（安徽省 阜陽市 人口930万人）
Virus Kills 22 Children in Eastern China
By ANDREW JACOBS
Published: May 3, 2008
BEIJING ― A fast-spreading viral outbreak in China has killed 22 children, sickened nearly 3,600 others and caused panic among parents in an impoverished corner of Anhui Province, government health officials said Friday.
A child, possibly infected with an intestinal virus, in China's Anhui province on Tuesday.
Enlarge This Image
A sick child in Fuyang in Anhui province on Friday.
All of the fatalities, from lung problems and other complications, have been in children younger than 6, with the majority of them under 2.
The outbreak, caused by a particularly strong intestinal virus, enterovirus 71 or EV-71, has been spreading in the city of Fuyang, in east-central China, since early March. Provincial health officials, however, announced the outbreak only this week, raising questions about whether they had been trying to conceal it.
In recent days, the Chinese media have heavily criticized the local government response, offering comparisons to the SARS epidemic of 2003, which drew widespread attention to China’s shaky public health system and official attempts to cover up the outbreak. Xinhua, the official news agency, published the latest figures on Friday.
On Thursday, the World Health Organization warned that the disease, which thrives in warm weather and passes easily among children, could spread in the coming summer months. It advised child-care centers and schools in the city and surrounding region to stay closed until the spread was curtailed.
The virus begins with a fever and often leads to mouth ulcers and to blisters on the hands, feet and buttocks. Commonly known as hand, foot and mouth disease, it has no relation to the foot-and-mouth disease that infects livestock.
There is no vaccine or cure, but most patients recover in a week without treatment. In severe cases, brain swelling can lead to paralysis or death. Cleaning surfaces with bleach and washing hands significantly reduces the spread of the pathogen.
Health officials in Fuyang said more than 970 children remained hospitalized, 48 of them in critical condition. Health officials said the disease also spread to three adjacent provinces, with the bulk of them ― 340 cases ― in Hubei.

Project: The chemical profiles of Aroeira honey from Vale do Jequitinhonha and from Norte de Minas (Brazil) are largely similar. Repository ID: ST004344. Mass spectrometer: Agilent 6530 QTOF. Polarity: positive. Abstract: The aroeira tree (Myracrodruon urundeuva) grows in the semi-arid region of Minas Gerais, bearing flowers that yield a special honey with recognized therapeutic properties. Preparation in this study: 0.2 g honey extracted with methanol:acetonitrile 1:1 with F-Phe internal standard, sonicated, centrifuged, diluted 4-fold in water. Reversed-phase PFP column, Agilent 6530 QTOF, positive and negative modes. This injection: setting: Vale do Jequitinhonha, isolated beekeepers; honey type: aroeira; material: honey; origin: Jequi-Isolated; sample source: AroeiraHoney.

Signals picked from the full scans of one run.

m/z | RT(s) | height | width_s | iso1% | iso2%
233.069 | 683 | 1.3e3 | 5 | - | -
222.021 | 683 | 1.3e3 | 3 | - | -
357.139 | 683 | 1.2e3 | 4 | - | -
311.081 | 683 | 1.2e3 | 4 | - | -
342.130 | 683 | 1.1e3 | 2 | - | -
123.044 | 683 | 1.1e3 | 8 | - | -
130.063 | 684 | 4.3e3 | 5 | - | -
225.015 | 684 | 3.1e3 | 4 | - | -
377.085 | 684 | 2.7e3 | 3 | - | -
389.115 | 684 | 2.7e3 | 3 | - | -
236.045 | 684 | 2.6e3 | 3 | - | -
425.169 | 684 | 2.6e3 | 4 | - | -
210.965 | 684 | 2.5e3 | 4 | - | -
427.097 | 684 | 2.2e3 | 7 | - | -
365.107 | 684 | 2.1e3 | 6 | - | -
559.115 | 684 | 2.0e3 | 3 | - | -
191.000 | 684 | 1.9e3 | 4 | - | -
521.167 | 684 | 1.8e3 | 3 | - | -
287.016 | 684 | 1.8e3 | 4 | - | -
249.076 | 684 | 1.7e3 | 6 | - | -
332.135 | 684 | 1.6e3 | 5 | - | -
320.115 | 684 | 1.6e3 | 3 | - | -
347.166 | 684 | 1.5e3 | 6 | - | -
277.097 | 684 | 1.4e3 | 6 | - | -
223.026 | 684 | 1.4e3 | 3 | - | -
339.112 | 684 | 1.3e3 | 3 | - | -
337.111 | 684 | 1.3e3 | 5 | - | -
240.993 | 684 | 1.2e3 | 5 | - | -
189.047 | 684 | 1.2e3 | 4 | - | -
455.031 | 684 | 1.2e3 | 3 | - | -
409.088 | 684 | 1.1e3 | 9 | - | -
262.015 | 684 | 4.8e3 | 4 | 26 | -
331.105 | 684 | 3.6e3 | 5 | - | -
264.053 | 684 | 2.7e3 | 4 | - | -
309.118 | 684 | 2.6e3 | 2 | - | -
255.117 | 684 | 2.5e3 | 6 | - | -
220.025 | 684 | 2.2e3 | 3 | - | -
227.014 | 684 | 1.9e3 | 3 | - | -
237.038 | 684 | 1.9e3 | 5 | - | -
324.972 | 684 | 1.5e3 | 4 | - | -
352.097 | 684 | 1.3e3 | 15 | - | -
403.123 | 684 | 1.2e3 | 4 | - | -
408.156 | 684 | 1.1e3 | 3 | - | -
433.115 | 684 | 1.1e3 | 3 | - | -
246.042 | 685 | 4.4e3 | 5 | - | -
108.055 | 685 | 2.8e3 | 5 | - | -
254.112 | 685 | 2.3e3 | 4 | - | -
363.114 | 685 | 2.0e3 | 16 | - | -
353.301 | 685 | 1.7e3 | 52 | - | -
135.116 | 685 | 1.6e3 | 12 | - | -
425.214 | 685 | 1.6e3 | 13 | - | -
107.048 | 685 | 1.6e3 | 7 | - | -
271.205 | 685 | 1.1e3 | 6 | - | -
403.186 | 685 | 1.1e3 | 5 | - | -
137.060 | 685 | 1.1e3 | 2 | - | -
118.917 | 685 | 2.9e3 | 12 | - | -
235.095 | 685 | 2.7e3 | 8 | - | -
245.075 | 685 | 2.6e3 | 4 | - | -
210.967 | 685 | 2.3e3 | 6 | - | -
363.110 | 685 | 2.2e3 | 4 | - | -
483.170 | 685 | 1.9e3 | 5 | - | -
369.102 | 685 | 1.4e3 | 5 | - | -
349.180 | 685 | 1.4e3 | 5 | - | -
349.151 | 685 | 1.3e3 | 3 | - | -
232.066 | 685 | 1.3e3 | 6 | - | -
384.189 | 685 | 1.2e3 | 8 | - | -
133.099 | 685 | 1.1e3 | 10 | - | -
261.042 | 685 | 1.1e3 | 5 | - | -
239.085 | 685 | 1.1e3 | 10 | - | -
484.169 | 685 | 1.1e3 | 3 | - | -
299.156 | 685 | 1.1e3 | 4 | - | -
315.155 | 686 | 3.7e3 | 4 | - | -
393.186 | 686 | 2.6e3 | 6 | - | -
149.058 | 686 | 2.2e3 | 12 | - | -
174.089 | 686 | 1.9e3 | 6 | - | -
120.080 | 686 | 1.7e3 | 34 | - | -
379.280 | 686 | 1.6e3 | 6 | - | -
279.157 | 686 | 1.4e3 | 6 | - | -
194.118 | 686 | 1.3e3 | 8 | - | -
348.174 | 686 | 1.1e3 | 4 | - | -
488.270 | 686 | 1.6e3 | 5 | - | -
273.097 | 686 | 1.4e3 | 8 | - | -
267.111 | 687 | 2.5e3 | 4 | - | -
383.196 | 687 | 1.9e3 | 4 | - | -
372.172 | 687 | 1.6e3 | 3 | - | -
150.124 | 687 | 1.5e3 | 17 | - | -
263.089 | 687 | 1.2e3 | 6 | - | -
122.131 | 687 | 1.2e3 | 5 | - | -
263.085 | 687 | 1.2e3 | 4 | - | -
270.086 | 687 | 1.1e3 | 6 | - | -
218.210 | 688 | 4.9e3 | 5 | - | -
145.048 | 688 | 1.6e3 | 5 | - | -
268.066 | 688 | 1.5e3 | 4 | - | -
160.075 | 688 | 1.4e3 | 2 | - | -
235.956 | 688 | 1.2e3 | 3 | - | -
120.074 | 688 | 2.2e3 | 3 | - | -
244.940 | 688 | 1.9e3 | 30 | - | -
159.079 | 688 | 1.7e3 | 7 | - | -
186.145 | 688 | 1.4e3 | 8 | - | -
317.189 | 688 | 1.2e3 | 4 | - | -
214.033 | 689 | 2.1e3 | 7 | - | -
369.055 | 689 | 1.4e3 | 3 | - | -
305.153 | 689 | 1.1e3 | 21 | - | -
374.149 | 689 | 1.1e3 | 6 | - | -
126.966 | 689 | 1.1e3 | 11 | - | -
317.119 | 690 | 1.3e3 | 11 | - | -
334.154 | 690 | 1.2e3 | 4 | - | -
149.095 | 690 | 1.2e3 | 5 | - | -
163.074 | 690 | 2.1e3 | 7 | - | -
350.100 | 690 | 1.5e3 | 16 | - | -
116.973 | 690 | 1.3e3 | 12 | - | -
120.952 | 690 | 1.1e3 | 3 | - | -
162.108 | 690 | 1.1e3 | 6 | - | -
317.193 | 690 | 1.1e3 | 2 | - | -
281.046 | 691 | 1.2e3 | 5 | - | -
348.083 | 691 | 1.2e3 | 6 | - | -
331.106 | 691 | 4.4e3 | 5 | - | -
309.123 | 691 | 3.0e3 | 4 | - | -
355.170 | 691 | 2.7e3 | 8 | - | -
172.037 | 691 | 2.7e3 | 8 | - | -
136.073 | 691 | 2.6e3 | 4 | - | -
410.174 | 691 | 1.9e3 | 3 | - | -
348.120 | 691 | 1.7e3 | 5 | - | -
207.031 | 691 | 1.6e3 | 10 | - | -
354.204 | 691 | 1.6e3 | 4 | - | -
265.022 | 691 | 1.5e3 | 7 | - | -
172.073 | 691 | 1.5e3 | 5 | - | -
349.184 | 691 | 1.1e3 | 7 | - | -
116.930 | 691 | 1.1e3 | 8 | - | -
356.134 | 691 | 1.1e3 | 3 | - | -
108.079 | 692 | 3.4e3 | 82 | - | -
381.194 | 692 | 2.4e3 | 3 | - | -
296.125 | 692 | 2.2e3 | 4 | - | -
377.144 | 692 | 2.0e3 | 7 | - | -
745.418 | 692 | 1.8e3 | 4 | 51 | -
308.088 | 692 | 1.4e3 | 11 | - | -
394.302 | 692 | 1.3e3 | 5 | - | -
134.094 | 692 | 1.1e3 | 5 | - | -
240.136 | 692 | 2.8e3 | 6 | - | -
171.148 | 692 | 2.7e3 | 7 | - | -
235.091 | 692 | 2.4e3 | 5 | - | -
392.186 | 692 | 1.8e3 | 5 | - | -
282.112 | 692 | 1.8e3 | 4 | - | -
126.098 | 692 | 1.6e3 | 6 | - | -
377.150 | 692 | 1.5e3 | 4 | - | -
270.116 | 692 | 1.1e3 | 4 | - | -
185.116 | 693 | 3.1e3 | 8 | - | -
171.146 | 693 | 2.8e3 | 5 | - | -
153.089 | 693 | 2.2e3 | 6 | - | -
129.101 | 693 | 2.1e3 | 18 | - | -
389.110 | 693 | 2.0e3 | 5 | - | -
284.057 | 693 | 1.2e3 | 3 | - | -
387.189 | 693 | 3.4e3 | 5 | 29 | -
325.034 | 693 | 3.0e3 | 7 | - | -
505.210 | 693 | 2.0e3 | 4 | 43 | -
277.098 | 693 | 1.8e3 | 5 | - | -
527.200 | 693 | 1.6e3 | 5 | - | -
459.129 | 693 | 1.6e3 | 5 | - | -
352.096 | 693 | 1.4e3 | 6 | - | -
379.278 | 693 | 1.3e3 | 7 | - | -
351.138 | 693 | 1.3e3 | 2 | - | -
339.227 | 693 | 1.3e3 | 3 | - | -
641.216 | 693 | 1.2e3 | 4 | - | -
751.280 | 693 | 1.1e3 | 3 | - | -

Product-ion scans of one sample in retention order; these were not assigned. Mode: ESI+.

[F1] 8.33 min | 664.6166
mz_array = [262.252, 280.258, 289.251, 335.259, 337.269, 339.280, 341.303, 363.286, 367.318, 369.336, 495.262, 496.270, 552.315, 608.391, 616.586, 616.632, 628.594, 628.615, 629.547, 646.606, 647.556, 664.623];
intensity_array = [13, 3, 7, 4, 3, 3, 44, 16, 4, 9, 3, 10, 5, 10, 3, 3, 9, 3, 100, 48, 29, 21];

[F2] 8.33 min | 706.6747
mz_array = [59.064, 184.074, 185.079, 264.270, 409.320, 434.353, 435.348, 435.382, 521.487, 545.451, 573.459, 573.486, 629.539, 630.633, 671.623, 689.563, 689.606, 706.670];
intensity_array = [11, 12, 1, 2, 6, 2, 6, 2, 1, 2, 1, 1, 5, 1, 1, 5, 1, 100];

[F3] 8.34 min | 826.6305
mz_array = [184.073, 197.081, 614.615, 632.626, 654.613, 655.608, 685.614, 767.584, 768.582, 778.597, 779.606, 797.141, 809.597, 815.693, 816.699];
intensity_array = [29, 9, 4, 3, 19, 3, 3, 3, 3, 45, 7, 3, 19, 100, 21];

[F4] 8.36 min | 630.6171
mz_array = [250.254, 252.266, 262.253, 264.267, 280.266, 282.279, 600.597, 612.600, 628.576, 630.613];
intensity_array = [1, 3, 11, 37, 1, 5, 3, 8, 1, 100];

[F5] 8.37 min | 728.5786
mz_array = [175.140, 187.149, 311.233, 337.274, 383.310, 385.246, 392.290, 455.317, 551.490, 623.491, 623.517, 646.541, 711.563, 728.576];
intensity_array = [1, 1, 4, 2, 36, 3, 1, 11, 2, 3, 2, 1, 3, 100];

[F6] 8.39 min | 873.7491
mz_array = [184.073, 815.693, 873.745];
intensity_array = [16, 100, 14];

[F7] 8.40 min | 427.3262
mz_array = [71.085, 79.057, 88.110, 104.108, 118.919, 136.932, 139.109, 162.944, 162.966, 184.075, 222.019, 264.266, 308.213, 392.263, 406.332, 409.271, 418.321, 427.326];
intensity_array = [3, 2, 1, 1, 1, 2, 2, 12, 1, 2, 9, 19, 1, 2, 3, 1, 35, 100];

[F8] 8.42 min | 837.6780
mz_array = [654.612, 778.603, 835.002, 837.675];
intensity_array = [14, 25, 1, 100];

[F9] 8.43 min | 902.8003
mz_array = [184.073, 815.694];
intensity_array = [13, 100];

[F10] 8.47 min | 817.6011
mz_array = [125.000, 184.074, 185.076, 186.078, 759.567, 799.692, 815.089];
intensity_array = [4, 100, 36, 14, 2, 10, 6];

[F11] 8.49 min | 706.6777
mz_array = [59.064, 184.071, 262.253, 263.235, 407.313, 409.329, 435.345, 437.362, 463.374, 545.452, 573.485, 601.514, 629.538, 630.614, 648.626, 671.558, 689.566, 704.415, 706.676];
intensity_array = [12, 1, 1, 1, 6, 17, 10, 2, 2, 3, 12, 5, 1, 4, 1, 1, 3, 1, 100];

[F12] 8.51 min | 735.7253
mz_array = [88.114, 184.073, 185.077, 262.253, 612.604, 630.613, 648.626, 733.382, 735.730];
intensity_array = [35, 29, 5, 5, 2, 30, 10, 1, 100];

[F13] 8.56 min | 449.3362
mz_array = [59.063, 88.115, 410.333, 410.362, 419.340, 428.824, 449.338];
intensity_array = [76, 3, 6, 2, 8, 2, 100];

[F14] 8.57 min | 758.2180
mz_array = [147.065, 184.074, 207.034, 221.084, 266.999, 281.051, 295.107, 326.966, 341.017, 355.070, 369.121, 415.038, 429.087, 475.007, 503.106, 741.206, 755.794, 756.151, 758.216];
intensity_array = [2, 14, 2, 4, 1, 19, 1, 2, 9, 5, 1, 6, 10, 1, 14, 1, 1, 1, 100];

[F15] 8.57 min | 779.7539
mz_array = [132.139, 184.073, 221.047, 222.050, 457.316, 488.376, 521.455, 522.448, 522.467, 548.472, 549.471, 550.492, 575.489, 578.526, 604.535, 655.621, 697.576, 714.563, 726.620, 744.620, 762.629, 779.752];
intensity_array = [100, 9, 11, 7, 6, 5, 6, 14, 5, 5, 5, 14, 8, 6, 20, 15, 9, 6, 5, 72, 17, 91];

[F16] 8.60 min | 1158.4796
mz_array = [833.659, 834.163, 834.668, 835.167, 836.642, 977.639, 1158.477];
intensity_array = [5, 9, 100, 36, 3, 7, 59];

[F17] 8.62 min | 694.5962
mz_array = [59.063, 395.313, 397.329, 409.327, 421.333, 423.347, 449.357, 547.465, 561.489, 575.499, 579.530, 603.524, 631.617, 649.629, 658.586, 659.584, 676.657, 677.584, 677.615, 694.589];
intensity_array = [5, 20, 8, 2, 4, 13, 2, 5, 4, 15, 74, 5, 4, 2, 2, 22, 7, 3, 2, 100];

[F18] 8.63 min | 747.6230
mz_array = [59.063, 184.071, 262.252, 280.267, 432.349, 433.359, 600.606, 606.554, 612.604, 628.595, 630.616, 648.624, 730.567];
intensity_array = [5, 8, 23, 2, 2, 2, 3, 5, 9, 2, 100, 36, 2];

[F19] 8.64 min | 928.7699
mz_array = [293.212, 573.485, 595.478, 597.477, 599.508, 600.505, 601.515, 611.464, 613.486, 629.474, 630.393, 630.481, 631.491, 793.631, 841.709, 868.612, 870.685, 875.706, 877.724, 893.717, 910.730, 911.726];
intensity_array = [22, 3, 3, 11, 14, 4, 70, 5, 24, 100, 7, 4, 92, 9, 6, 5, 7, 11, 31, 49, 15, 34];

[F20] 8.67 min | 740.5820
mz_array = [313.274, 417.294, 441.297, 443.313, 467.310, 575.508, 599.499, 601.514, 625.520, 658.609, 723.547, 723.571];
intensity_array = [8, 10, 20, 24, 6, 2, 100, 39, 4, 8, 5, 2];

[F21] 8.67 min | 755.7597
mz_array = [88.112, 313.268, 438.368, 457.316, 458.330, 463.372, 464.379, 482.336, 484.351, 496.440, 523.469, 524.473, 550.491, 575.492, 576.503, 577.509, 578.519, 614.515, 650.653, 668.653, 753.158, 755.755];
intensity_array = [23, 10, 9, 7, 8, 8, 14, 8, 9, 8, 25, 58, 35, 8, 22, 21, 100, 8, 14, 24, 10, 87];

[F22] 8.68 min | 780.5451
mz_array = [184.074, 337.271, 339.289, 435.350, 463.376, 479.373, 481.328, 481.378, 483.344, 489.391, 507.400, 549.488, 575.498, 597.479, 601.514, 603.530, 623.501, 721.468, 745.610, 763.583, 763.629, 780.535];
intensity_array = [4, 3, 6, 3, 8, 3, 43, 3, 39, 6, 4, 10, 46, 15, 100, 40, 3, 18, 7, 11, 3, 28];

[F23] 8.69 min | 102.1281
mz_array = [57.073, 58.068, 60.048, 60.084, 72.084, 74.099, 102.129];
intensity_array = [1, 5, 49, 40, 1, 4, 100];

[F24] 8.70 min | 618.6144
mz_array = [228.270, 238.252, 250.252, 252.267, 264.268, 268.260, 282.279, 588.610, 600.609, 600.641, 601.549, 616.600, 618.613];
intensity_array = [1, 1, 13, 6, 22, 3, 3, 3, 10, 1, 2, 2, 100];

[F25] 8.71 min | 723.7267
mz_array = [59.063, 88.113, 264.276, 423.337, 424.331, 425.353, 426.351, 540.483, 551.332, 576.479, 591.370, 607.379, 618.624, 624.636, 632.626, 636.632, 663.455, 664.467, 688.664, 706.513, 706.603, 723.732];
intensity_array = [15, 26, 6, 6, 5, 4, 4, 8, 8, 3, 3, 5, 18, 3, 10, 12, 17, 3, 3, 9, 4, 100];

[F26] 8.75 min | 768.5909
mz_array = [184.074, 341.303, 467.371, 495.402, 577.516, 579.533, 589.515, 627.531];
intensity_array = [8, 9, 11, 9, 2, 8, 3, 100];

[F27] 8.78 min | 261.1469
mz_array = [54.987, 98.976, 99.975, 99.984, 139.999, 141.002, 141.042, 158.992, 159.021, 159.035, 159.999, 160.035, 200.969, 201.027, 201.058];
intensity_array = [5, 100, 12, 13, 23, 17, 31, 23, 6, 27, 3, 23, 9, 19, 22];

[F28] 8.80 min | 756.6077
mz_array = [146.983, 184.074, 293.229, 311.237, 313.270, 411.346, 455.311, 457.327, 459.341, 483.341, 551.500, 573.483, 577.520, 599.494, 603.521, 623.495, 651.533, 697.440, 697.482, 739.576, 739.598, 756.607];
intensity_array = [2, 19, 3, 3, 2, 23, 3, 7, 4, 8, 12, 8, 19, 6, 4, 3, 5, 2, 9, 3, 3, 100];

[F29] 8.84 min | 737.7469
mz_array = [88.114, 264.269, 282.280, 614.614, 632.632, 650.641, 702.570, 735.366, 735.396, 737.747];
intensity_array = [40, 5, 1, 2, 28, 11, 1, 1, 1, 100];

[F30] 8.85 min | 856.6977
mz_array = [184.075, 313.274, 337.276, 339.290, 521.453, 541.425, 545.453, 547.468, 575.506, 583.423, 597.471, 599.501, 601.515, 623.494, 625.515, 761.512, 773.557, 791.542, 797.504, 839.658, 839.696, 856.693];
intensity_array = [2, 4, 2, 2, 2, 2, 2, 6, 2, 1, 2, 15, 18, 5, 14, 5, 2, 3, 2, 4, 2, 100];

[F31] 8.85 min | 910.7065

Although the number of infected children has been steadily climbing, the fatality rate has dropped substantially in recent weeks, falling to 0.2 percent from 11 percent in March, World Health Organization officials say.
Anxious parents have been overwhelming local hospitals in Fuyang. In a telephone interview, a doctor at No. 2 People’s Hospital said 200 sick children were being treated there. He said there had not been any fatalities in the past five days at the hospital. “I think the disease itself can be controlled, but it is hard to treat if there are complications,” said the doctor, who would give only his surname, Li.
Among parents, though, there is still widespread concern and confusion. Reached by phone, the father of a 1-year-old boy from a town outside Fuyang said misinformation was rife. The current rumor, he said, suggested that a local river was the source of the infection. The man, a truck driver named Wang, said that schools had been closed and that local health officials were instructing parents to frequently wash their children’s hands. “We really hope journalists can come and report more on this,” he said.
Since early April, teachers at the Dongfanghong kindergarten in Fuyang have been assiduously keeping the children clean and spraying the classrooms with a disinfectant daily. Still, by Tuesday, when the authorities closed the school, nearly 100 of the school’s 500 students were being kept home by their parents. “A lot of parents are concerned about the contagiousness,” said Xu Yanyan, the headmistress.
Four years ago, Fuyang was the epicenter of a powdered milk scandal. Fake formula lacking nutritional value sickened 200 infants, and 13 of them starved to death.
The Chinese media have not been shy about criticizing local officials who suppress information about infectious diseases and other kinds of bad news. In mid-April, several media outlets noted, authorities in Fuyang who were confronted by reporters denied that there was a problem. Two weeks later, after more than a dozen children had died, they were forced to acknowledge the outbreak.
In an editorial headlined “Tragic Costs of Delay,” China Daily, the official English-language newspaper, cited the SARS epidemic and the powdered milk scandal and chastised government for its sluggish response to the most recent health crisis. “The memory of the last tragedy only adds to the bitterness of the new one,” it said.
During the SARS outbreak, Chinese officials withheld information from the World Health Organization, restricted media reporting and undercounted the cases of those stricken. After the disease spread beyond China’s borders and provoked worldwide panic, the government pledged to confront future health emergencies with greater openness.
Huang Yuanxi contributed research.
|<< 前記事(2008/05/03)||ブログのトップへ||後記事(2008/05/04) >>|
|<< 前記事(2008/05/03)||ブログのトップへ||後記事(2008/05/04) >>|